by James J. Devine
STATE — The choice between Newark Mayor Cory Booker and former Bogota Mayor Republican Steve Lonegan is as plain as vanilla or chocolate, day or night, black or white.
One is a Wall Street darling who endorsed billionaire New York City Mayor Mike Bloomberg’s controversial re-election to a third term after voters there outlawed the practice with term limits, called President Obama’s campaign criticism on Mitt Romney’s profiteering “disgusting” and favors the privatization of public schools — which has been termed an attack on democracy.
The other is conservative Republican Steve Lonegan, the former mayor of Bogota who challenged Chris Christie in the 2009 GOP primary for governor.
Booker is a lawyer, who continued while he was mayor of Newark to collect $700,000 from his law firm, which won $2 million in contracts from city agencies at the same time. Lonegan led an attack on the judiciary in a series called, “Courts Gone Wild.”
Lonegan is an outspoken soldier representing the Tea Party wing of the Republican Party while Booker seems more like a Rockefeller Republican, cutting insider deals with billionaires, raking in millions in income without doing any work, praising free markets that left one in six Americans in poverty.
The only thing missing for many Garden State voters is a clear and unambiguous Democrat seeking the seat of the late US Sen. Frank Lautenberg.
Booker speaks in lofty phrases but his actual stand on many issues remains unclear. Having collected millions in contributions from Wall Street and Hollywood, Booker does not show any real connection to the Garden State so it is unlikely he would represent New Jersey well in the world’s most exclusive club.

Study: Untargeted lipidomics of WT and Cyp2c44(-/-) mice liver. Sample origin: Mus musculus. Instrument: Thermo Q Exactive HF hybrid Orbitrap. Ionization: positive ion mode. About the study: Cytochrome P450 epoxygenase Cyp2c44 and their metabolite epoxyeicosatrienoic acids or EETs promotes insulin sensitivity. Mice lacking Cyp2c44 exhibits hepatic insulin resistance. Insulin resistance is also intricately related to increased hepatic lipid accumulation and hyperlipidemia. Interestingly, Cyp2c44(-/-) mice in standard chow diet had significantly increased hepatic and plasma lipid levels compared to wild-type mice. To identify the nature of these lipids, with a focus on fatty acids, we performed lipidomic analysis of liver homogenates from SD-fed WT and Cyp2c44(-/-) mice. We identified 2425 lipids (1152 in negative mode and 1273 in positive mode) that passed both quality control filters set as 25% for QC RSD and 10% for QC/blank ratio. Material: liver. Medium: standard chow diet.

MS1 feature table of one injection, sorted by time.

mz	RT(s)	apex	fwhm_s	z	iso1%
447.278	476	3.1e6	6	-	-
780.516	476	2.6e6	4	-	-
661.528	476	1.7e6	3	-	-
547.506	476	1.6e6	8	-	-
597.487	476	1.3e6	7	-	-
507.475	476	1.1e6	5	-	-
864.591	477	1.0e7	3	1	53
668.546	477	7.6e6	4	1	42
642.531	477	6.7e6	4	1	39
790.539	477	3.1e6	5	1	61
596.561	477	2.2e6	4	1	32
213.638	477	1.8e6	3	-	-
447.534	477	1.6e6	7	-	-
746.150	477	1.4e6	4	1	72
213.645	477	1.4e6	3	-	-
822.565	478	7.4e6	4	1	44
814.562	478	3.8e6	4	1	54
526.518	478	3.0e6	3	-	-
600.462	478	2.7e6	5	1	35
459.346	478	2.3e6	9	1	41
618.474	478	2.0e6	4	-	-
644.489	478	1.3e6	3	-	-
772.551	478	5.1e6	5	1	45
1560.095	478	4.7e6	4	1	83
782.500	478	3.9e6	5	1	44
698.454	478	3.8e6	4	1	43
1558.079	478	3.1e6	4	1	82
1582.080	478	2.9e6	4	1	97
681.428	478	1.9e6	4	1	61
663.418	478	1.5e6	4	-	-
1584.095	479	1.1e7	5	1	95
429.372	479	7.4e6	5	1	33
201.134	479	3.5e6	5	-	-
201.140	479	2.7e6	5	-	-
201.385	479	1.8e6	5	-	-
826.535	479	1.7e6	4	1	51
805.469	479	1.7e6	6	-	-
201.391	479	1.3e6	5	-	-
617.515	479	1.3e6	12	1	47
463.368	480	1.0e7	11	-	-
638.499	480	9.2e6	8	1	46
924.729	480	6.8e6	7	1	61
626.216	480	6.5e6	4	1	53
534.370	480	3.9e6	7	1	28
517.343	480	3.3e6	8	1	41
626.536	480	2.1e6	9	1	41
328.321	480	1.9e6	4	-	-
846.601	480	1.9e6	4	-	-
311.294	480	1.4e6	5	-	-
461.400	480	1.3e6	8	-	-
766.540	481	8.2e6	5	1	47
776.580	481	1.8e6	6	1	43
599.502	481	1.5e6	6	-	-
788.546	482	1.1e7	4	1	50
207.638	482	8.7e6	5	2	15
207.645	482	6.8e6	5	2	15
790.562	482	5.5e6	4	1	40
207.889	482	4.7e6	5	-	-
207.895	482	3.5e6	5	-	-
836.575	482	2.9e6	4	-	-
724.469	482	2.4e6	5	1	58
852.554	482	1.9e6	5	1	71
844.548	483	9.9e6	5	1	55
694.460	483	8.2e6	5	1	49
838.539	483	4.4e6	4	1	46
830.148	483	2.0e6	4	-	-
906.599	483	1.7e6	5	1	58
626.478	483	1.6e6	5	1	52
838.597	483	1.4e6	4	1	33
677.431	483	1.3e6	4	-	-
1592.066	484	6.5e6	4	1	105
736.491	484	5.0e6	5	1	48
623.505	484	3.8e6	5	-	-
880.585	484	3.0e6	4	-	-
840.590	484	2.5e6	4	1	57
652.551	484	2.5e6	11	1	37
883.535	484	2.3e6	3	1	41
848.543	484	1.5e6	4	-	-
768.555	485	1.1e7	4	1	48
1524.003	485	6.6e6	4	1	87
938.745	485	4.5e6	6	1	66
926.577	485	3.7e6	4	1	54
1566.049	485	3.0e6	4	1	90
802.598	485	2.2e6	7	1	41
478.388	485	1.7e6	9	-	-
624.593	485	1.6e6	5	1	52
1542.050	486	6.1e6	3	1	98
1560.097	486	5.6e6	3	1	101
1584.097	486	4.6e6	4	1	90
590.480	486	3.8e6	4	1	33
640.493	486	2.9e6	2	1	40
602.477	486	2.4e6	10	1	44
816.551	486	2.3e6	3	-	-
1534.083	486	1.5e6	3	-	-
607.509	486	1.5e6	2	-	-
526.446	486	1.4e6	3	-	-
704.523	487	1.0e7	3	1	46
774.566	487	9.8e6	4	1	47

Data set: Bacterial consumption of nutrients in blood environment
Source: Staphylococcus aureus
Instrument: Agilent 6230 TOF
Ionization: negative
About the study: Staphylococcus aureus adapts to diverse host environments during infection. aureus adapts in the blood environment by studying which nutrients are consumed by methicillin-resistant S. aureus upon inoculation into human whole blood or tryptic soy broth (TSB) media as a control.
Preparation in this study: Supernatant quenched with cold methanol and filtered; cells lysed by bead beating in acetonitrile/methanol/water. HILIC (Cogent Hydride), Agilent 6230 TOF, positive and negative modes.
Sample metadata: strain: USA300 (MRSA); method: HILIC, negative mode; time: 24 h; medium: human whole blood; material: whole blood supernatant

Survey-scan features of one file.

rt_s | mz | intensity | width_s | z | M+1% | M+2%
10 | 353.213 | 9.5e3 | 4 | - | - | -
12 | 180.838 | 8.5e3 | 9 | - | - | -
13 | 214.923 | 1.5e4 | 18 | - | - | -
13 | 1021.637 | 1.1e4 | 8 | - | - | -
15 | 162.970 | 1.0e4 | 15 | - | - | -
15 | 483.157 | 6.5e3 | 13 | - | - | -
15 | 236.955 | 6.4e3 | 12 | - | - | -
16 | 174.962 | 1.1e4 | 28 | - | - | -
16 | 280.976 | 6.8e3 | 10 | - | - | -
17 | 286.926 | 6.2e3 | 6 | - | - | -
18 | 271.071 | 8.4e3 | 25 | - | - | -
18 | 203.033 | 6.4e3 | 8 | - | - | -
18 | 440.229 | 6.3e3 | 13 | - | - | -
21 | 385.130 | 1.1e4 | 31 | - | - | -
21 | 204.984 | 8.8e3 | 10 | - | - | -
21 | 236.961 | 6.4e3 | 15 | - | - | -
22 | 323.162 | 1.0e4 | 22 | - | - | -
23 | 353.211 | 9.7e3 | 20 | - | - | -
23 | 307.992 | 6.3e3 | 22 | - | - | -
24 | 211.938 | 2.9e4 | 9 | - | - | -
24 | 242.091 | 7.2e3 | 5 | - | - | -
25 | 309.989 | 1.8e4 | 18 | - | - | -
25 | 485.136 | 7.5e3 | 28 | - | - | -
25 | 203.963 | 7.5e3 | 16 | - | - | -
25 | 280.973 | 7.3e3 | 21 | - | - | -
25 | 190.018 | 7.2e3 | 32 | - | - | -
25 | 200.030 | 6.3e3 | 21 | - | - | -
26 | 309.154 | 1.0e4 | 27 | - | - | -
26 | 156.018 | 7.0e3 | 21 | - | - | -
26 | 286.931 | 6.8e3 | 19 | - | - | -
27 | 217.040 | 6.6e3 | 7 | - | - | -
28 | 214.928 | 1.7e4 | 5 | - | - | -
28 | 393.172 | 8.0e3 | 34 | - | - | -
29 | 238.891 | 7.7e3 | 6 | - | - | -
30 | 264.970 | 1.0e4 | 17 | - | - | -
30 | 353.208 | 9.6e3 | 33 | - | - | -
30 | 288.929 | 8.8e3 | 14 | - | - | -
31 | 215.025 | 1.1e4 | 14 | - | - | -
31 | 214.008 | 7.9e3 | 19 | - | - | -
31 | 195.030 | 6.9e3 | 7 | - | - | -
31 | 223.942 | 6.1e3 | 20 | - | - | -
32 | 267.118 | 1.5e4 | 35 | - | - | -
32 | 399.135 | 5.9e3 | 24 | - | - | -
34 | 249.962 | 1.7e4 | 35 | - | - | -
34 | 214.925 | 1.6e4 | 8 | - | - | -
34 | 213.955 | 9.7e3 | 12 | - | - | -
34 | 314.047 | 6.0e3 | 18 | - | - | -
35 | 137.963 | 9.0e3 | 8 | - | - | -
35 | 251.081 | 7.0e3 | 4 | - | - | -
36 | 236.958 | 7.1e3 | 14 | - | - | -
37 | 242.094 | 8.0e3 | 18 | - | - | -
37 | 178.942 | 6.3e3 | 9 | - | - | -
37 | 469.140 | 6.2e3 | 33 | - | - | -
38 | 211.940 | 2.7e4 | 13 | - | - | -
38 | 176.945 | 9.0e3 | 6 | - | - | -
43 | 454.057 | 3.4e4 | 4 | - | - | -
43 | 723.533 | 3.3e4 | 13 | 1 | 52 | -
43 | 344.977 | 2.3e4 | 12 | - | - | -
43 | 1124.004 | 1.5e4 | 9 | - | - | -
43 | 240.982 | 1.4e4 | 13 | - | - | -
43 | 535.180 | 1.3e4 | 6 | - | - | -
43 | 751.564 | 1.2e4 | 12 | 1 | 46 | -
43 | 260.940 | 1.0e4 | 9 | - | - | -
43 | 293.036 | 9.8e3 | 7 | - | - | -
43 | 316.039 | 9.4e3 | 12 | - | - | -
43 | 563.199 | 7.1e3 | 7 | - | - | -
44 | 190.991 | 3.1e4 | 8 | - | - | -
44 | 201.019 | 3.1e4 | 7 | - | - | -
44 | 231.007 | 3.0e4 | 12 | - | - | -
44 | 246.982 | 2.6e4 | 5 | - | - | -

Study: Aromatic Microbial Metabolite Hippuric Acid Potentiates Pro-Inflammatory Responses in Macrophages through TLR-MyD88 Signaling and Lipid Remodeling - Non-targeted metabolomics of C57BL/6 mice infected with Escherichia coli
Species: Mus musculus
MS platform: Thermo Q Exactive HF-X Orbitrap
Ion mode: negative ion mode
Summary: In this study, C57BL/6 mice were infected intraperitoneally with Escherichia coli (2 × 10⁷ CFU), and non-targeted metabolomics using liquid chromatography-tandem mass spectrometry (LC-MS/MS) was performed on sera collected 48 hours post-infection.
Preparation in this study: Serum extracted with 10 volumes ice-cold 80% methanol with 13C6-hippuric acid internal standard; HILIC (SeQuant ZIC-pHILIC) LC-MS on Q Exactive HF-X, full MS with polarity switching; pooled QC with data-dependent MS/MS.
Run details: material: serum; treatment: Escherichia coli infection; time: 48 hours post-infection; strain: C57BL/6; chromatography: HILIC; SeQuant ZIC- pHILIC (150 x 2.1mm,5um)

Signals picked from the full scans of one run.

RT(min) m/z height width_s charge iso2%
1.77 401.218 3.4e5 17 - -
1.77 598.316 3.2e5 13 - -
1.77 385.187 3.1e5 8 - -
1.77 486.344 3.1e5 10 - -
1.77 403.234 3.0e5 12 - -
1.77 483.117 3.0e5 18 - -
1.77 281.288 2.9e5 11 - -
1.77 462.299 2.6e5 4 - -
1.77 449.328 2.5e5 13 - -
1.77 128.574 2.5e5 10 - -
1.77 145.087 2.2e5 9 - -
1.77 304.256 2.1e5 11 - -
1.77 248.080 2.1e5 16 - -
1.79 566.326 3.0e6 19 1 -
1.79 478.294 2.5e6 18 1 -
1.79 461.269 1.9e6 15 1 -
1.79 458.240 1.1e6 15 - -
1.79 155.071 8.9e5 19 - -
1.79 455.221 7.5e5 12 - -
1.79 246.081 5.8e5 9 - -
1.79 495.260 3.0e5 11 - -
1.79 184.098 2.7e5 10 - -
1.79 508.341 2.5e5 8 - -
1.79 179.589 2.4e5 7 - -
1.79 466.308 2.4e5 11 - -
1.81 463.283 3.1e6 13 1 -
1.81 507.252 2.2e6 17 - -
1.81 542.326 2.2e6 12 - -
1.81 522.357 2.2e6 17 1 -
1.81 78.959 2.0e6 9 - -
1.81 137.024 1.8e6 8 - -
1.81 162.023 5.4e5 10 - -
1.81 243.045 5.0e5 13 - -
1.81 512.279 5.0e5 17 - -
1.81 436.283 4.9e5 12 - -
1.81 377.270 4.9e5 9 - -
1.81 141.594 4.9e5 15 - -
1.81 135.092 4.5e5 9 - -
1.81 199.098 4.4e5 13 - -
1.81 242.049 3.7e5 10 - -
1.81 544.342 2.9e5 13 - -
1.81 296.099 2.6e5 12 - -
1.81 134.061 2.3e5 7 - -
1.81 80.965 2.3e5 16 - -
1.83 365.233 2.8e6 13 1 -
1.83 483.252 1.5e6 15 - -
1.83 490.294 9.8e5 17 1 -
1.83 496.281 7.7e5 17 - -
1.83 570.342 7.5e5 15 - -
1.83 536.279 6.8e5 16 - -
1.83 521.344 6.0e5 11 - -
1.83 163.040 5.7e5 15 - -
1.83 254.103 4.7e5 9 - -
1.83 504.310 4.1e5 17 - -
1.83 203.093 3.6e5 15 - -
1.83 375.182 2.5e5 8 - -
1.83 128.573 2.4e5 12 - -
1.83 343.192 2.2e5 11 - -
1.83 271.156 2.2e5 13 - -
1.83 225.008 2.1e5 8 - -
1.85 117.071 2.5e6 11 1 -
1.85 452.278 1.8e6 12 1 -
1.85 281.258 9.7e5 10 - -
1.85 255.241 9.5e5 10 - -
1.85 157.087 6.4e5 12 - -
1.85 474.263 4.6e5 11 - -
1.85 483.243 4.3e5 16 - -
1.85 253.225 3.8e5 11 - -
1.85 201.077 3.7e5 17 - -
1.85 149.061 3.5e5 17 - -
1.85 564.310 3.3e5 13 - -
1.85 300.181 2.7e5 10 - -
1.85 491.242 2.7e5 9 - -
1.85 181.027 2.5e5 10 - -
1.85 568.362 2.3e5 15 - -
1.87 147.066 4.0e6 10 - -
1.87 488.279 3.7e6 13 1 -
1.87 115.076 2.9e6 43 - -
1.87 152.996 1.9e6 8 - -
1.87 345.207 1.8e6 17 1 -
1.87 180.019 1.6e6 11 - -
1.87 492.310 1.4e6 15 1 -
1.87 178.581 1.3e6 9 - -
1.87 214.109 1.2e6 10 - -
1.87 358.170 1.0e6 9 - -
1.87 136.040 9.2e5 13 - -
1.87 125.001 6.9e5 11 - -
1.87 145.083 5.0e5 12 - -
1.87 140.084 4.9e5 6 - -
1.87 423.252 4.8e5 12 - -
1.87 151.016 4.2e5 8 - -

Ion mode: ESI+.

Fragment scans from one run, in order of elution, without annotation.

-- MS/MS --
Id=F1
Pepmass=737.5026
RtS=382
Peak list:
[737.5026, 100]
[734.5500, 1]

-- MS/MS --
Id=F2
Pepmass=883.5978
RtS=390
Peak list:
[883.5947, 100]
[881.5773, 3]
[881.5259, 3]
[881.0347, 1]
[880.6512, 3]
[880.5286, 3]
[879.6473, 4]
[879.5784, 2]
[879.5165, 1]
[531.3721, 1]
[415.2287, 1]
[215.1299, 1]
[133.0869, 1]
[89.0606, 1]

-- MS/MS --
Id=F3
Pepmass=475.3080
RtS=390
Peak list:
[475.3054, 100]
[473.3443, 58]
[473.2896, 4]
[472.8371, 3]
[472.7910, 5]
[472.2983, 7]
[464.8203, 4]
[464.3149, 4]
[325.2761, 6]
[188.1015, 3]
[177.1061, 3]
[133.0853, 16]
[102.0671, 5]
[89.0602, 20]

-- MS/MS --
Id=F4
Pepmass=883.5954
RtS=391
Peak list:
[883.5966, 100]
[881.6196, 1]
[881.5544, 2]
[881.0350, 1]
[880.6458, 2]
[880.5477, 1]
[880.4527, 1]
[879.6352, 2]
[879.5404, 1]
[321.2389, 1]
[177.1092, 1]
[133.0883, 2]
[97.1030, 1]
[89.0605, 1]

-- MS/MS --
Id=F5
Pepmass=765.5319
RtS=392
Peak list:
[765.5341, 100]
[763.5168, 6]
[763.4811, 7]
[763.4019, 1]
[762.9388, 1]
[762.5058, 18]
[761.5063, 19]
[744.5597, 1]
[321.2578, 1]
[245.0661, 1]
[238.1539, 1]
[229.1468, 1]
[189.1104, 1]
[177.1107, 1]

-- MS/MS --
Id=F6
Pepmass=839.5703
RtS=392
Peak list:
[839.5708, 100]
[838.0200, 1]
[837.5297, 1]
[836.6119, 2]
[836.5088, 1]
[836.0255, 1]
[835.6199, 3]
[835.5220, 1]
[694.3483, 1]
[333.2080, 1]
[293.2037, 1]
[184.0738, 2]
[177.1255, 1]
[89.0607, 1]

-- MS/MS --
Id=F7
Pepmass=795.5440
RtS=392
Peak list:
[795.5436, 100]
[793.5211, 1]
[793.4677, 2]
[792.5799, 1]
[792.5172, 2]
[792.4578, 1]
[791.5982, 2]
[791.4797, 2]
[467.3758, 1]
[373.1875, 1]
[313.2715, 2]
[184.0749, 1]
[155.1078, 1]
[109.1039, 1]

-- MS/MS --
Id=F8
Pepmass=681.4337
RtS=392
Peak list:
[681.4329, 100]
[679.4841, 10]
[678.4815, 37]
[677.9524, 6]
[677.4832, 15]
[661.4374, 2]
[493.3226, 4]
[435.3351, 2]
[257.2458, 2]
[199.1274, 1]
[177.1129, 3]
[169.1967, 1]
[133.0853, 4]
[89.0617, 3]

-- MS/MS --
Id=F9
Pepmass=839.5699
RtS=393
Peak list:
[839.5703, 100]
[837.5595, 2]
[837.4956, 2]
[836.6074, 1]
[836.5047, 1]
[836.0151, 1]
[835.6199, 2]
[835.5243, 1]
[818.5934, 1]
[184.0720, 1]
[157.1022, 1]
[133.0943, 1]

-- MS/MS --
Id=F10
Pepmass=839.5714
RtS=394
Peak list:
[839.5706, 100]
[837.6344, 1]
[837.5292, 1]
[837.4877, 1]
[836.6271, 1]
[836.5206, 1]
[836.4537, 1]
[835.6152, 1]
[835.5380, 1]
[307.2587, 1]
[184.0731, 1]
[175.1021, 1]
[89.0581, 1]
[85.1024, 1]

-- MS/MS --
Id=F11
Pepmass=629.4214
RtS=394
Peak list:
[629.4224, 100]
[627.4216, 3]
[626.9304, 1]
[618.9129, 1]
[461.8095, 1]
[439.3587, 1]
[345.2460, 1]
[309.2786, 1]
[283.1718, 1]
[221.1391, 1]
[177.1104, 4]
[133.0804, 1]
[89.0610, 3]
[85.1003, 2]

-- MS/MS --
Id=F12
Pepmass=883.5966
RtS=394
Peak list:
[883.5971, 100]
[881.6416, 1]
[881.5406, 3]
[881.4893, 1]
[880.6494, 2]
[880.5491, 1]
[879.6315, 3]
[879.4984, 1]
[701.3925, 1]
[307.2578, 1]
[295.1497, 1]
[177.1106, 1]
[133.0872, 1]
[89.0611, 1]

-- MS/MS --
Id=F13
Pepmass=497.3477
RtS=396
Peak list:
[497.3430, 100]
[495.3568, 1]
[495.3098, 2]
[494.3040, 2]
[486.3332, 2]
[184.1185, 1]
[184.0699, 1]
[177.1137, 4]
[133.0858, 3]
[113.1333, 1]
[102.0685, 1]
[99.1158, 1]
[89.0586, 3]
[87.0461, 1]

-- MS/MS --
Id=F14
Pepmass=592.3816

People who work closely with him in Newark are genuinely unimpressed. He laid off hundreds of city workers, allowed police to engage in unchecked brutality and enriched himself while the number of jobless Brick City residents grew.
Much of his political support is based on a thin presentation of his persona rather than a real examination of his ethos and logos.
While Lonegan can be accused of being out of touch with New Jersey’s majority, most people are unable to answer the question, “Who is Cory Booker?” with any degree of specificity. He is believed to have significantly reduced crime in Newark, but that is not true. He has more than a million followers on Twitter, a method of communication based on no more than 140 characters, and he made millions of dollars in a high-tech business start up that has done almost nothing and appears on the verge of bankruptcy.
Lonegan has links to the Koch brothers, heading their Americans for Prosperity operation in the state, and he is a leading Tea Party repre7sentative in a place that tilted heavily for Obama in and 2008 and 20012.
At a recent Democratic Party event in a blue collar city, one attendee said she is thinking of casting a write in ballot for Congressman Frank Pallone. Others said they are staying home on Oct. 16 because they distrust Booker.
There is a high probability that racial issues will be used to influence turnout and support in the special election for US Senator, but so far there is little sign of that. What there has been a lot of is smoke and mirrors, ducking and dodging, platitudes and puff.
News media concentrated entirely on the horse race character of the election has mostly ignored questions about character of the candidates.
Chris Christie has solidly placed his support behind Lonegan, while Booker has failed to use his energy to shore up the lagging campaign of Democratic gubernatorial contender, state Sen. Barbara Buono, or to enforce party discipline among Democratic defectors who have endorsed Christie.
An upset would probably mean Lonegan gets no more than 14 months in the US Senate, but Booker could be impossible to beat next year if he wins the special election. A Lonegan victory over Booker would be a Democratic wake up call significant enough to throw the gubernatorial race into question, as 700 candidates currently hoping to distance themselves from Buono suddenly realize they will sink or swim together.
Most importantly, the special election for US Senate is a test of American democracy. Will Garden State voters cast their ballot for someone they know they disagree with on most issues or one who has carefully shrouded himself in mystery while setting the stage for great expectations?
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